Tips to Learning Guitar | Mistakes to Avoid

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I made a lot of mistakes when I started learning guitar. I recently spent some time thinking about what I would have done differently as a beginner guitar player. If I could go back and talk to my younger self, what would I say? 

I came up with a list of six things that could have saved me a lot of time and frustration. I share these six tips with you in the hope that it helps you and sets you on the right track from the get-go. 

Even if you’ve been playing for a little while, these tips can help. I’m going to start with number six and go backward.

6 - Using a Marginal Instrument

When I started out, I thought that a real guitar player could play on anything. 

The truth is that my first guitar was not very functional. It had really high action (distance between the strings and the fretboard) and was quite hard to play. Not only do you have to press the strings much harder to get the sound, but your hand will likely end up hurting. And boy did my hand hurt. 

On top of that the guitar could not stay in tune. Trying to practice and having to press really hard all the time on an out of tune guitar is a recipe for frustration. 

You don’t have to spend a fortune on your guitar, but get a guitar that sounds right, stays in tune and has a reasonable action. Simply said, buy an instrument that sounds good when you play it. Make sure it is not a struggle just to press down on the strings.

5 - Lack of Routine

Ironically, I used to think I’d have to practice hours at a time. However, whenever I would start practicing something would come up. I’d end up moving on to something else. 

And since I thought I needed at least an hour to practice, I would hesitate to get started. Then I’d feel guilty. I began associating playing guitar with feeling guilty. You see where this is going?

If I could go back, I would tell myself to practice regularly, even if only for 10 or 15 minutes a day. Make a routine of it, and then slowly increase the time. 

Now, even if I make a small amount of time, I usually end up practicing more and I truly enjoy it. Think of it like squeezing a wedge in a crack. Once you get the crack open you can squeeze a bigger wedge.

The power of habit can do a lot in terms of practicing. Make a place to practice and set aside a bit of time, preferably at the same time each day. Be flexible but persistent.

Still worried about making progress in 10 minutes of practice? Check out this post!

4 - Disorganized Practice

Think about what’s important to practice now and spend some time on the fundamentals, the things that actually make you better. Think about what a practice schedule looks like and try to stick with it, with some variation from time to time.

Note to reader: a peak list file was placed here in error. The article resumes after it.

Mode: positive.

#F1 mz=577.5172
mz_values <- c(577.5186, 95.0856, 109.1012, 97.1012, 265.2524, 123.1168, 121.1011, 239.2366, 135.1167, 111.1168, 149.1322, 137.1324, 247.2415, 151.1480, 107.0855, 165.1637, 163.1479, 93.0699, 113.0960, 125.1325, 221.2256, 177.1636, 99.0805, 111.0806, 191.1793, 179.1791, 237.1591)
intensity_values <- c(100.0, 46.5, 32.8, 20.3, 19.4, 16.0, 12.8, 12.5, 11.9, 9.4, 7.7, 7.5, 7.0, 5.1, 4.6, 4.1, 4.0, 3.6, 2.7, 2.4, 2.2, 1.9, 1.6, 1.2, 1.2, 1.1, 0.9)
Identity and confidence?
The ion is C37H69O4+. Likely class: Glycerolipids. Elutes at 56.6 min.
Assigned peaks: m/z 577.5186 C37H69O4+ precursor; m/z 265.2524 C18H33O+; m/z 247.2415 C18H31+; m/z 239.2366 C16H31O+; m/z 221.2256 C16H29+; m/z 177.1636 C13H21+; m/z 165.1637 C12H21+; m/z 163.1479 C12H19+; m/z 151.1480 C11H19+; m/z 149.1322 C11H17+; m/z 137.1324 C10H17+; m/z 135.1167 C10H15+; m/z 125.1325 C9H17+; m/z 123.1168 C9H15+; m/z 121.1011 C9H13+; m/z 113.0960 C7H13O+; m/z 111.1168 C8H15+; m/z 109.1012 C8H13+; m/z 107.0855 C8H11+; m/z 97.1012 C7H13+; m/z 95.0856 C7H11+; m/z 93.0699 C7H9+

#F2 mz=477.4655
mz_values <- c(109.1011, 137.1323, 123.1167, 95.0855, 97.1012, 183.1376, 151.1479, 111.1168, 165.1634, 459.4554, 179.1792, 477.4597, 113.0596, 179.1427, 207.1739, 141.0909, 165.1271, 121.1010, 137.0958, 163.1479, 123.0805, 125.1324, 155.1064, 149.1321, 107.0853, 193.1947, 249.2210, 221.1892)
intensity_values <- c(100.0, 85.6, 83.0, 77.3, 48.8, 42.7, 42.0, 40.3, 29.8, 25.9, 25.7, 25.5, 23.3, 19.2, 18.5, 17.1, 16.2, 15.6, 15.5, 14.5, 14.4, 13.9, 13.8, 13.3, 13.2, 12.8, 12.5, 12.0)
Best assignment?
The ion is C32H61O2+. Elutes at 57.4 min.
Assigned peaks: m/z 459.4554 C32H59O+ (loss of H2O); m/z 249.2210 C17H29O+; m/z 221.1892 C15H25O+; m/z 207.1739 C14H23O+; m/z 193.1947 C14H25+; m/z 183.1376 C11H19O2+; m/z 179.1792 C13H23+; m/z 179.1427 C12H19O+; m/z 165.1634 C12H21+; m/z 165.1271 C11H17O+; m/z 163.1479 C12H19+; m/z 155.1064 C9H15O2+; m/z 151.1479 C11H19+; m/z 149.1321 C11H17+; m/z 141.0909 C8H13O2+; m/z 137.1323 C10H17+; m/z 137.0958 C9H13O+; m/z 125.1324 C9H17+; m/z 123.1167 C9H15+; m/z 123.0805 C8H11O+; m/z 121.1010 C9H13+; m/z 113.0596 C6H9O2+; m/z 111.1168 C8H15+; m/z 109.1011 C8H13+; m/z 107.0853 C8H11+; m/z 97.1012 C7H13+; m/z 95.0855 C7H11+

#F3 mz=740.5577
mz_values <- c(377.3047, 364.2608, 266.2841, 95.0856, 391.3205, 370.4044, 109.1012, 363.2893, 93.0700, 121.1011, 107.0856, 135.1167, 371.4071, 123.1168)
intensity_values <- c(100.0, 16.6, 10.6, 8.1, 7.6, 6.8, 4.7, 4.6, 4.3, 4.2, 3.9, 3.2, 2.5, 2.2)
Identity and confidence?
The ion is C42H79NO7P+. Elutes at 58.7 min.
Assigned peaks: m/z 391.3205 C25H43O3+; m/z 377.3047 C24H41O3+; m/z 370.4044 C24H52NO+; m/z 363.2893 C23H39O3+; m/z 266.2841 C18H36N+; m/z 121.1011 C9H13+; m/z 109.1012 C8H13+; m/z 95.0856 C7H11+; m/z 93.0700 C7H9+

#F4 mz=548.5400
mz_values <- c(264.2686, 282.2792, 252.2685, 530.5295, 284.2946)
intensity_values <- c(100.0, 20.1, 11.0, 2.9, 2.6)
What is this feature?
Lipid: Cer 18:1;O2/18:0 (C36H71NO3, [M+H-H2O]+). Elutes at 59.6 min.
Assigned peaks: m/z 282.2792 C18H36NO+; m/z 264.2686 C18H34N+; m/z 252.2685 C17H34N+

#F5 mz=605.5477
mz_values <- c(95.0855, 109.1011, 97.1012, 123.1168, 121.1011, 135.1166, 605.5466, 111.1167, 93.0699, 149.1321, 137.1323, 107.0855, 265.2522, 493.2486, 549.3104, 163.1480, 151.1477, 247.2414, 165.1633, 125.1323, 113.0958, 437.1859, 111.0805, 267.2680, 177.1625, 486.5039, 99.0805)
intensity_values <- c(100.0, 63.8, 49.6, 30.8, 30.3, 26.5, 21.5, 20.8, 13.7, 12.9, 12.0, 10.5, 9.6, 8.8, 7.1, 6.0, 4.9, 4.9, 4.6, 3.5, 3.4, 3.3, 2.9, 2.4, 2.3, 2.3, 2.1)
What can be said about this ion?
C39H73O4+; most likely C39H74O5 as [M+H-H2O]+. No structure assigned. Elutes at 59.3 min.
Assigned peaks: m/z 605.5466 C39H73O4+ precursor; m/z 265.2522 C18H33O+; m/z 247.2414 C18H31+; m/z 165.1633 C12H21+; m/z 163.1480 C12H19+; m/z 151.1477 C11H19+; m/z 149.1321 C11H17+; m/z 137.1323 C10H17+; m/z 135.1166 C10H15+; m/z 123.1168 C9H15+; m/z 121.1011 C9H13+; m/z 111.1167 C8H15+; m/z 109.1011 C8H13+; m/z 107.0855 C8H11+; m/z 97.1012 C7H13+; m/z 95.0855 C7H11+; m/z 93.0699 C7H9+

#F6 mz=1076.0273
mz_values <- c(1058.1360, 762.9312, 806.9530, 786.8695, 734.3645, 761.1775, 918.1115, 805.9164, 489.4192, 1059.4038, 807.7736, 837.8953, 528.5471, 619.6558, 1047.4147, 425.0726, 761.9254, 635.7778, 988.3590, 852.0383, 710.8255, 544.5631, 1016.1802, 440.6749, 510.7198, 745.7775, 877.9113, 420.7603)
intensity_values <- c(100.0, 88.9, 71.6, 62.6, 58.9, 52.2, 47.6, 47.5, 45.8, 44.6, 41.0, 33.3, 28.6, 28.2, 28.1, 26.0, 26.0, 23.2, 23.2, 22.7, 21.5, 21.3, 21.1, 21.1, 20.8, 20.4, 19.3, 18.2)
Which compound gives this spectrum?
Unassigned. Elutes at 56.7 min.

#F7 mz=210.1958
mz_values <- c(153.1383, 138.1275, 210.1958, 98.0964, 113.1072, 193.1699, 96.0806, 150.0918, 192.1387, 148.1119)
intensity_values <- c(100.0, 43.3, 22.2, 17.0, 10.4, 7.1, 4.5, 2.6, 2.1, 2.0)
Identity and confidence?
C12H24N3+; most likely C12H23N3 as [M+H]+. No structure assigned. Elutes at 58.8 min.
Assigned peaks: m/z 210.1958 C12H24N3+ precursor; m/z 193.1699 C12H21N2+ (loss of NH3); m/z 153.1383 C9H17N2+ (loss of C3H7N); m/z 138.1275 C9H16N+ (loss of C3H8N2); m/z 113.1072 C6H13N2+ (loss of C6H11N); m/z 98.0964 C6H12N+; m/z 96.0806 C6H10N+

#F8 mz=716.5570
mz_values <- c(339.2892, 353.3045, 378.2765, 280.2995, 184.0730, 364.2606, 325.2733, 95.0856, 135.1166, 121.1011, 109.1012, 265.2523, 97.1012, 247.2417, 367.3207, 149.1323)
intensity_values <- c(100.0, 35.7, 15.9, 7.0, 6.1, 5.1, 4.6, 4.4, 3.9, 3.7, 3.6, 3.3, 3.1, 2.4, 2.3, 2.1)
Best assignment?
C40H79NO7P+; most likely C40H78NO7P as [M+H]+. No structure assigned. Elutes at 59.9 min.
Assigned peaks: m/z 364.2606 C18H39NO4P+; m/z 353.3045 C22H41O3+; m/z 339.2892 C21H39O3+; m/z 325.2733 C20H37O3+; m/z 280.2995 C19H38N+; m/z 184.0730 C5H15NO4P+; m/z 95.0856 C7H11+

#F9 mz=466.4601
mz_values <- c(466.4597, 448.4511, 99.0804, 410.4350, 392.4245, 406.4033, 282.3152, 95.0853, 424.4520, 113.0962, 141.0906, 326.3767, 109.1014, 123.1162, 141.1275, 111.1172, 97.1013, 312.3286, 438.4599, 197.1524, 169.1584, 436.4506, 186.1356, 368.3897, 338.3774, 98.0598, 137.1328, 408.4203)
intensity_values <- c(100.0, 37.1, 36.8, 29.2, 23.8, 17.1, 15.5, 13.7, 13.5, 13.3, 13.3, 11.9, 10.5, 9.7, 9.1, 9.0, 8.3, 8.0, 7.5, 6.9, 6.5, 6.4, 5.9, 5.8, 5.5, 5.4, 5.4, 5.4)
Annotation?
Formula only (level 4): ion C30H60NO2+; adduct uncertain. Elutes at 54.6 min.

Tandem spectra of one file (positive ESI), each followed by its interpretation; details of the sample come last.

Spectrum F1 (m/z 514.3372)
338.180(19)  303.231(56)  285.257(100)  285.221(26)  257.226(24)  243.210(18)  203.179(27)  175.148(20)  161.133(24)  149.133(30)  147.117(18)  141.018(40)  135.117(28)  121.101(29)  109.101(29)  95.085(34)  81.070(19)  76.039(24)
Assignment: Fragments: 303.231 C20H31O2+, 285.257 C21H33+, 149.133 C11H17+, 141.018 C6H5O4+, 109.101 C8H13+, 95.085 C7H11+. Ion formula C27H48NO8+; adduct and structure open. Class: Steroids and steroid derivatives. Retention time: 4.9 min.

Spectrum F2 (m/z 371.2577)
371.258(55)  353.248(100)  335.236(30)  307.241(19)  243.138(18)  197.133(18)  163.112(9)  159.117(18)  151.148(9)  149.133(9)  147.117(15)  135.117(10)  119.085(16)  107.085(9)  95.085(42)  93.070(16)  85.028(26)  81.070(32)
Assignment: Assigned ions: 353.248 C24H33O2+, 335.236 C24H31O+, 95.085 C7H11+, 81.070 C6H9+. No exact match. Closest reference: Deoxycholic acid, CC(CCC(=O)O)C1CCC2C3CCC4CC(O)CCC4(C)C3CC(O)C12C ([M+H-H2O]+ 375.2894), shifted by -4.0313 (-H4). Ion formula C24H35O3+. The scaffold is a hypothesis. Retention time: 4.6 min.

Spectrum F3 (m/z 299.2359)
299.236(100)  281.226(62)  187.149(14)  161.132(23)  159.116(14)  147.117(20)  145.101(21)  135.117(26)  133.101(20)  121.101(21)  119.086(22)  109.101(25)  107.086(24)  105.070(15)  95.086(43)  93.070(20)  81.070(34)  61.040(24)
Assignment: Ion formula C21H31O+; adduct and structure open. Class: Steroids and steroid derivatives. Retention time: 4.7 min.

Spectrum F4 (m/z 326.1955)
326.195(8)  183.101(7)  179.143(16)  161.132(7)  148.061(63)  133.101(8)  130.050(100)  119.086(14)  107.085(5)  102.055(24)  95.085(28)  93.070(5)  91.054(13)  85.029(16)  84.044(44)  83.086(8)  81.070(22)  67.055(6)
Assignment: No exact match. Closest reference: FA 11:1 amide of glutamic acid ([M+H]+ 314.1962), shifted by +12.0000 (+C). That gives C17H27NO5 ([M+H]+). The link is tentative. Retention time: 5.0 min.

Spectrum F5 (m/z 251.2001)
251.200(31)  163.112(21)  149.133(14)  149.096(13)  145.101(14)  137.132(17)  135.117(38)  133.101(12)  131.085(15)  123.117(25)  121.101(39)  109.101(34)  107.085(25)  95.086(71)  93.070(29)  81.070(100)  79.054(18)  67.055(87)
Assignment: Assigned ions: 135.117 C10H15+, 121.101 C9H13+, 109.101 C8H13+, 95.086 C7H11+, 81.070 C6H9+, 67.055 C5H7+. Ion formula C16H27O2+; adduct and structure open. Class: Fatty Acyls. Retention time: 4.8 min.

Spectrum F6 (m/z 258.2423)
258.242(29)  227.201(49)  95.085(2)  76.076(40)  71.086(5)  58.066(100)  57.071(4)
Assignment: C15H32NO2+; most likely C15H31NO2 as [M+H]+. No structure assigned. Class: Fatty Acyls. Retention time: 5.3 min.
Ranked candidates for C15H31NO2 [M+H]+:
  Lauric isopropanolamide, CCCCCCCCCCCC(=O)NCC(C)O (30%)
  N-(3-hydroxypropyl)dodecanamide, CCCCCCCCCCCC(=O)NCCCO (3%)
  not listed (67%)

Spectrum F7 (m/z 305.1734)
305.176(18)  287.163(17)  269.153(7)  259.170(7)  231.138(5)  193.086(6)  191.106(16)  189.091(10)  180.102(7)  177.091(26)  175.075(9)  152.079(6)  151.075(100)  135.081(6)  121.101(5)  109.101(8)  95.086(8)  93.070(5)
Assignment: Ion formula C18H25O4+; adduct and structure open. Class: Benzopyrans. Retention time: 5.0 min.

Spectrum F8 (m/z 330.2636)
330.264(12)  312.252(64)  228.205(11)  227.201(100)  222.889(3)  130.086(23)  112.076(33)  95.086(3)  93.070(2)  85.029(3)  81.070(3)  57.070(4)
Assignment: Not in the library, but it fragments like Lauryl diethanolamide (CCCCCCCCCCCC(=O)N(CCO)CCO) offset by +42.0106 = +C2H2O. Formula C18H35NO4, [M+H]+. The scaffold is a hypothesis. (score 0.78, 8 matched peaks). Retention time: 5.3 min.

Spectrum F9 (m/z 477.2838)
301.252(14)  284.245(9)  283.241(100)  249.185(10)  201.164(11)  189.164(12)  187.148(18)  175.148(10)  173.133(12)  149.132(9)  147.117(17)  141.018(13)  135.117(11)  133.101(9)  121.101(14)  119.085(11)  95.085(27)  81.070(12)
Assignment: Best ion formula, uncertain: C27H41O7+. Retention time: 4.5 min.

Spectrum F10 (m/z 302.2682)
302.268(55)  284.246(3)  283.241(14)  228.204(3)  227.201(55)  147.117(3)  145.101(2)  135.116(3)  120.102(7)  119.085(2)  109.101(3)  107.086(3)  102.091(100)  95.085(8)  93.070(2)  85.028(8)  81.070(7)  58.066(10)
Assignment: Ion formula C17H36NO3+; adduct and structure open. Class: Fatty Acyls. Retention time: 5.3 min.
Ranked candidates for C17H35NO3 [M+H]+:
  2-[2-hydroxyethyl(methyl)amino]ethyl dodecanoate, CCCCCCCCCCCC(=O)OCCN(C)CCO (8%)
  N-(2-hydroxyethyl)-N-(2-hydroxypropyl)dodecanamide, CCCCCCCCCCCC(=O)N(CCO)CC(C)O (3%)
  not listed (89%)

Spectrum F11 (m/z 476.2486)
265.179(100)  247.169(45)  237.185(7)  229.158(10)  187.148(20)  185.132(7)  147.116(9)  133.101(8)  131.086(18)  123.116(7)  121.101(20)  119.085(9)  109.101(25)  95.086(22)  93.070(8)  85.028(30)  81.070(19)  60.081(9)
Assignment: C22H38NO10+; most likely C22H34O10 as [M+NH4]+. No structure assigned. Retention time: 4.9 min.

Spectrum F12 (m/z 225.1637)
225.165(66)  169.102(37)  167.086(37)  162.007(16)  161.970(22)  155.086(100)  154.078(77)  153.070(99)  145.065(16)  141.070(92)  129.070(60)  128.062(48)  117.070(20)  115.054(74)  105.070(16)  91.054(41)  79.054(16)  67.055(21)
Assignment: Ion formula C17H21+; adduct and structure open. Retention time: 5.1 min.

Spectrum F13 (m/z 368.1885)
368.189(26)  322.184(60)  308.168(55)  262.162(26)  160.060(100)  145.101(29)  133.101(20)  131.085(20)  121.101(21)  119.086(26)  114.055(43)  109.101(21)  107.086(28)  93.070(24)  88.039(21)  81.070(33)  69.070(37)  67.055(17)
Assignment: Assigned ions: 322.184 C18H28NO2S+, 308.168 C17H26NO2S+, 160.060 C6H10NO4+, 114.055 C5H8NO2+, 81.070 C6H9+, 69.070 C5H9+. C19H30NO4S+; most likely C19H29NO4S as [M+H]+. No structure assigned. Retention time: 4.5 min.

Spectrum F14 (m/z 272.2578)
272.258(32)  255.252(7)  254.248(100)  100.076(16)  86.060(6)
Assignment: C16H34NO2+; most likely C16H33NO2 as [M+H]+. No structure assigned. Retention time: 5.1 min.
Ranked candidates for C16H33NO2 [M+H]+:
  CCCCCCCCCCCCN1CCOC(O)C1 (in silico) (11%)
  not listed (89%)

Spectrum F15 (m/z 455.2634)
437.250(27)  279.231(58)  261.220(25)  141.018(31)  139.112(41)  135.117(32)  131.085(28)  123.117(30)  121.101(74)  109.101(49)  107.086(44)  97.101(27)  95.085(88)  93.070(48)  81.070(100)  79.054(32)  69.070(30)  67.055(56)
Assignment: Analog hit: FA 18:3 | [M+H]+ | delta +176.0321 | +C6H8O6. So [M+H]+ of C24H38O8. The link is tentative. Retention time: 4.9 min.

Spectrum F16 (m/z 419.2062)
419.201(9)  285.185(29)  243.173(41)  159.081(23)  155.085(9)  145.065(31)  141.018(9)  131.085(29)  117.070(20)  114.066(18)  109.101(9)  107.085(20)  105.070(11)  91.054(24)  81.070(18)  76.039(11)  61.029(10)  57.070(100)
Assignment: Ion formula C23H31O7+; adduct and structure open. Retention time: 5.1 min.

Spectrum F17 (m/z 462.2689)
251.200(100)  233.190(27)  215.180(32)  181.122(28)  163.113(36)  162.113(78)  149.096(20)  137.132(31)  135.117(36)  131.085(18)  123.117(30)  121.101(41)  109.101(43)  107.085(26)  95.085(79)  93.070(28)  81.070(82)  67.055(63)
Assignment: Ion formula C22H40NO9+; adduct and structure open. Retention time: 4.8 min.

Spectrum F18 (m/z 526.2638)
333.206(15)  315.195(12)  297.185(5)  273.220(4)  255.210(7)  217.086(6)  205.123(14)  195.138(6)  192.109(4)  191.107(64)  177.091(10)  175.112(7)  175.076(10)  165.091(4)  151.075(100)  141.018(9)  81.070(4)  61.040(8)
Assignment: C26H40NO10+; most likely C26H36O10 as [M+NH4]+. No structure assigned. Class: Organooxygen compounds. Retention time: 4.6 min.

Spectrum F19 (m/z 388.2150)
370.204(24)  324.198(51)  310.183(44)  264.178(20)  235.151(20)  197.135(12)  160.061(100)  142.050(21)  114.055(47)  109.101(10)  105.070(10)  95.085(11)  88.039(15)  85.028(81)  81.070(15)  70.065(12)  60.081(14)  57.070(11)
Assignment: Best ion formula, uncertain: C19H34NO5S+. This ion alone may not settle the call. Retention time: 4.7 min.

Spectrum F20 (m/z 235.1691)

Also, if you’re going to learn a song with chords, make sure you know the chords ahead of time. If you don’t, work on the chords first. 

I would often try to play a song and learn the chords along the way. This led to frustration, as I would then move on to something else without much progress being made.

 

I talk more about creating a practice plan along with answering many other questions in this live question and answer session:

3 - Not Paying Enough Attention to Rhythm

Now I realize just how important rhythm is and how even simple things sound good if you get the rhythm right. That goes for melody and chords as well.

Try to practice with a metronome at least some of the time. Practice slowly and take your time, but really focus on rhythm.

2 - Underestimating the Value of Basic Music Theory

I am not suggesting you take a long course on music theory, but that you understand the very basics. For instance, how a major scale is formed and what the pattern is. 

Learn triads, how they relate to a scale, and how they are the basis for chords. Once you get a hang of that, you can move on to more complex chords like seventh chords. 

Memorize each of the names of the open strings, as well as knowing the notes all over the neck of the guitar. All of the above is not that difficult and does not take too much energy, yet it's incredibly helpful.

1 - Not Connecting More With Others

Go out and play with others. Try not to get intimidated. Compare notes, be humble, ask questions and enjoy the process. 

At the beginning I was too embarrassed about what I knew and didn't know. Also try to find a good teacher to guide you along. Connecting with other people is in itself an educational experience.

There is more to finding a good teacher than most people realize. Learn what to look for in this lesson.

Conclusion

These are the six simple but helpful tips that can help you in your guitar learning process. They can go a long way if you apply them diligently. 

Remember to enjoy the journey and have fun.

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Tomas Michaud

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Tomas Michaud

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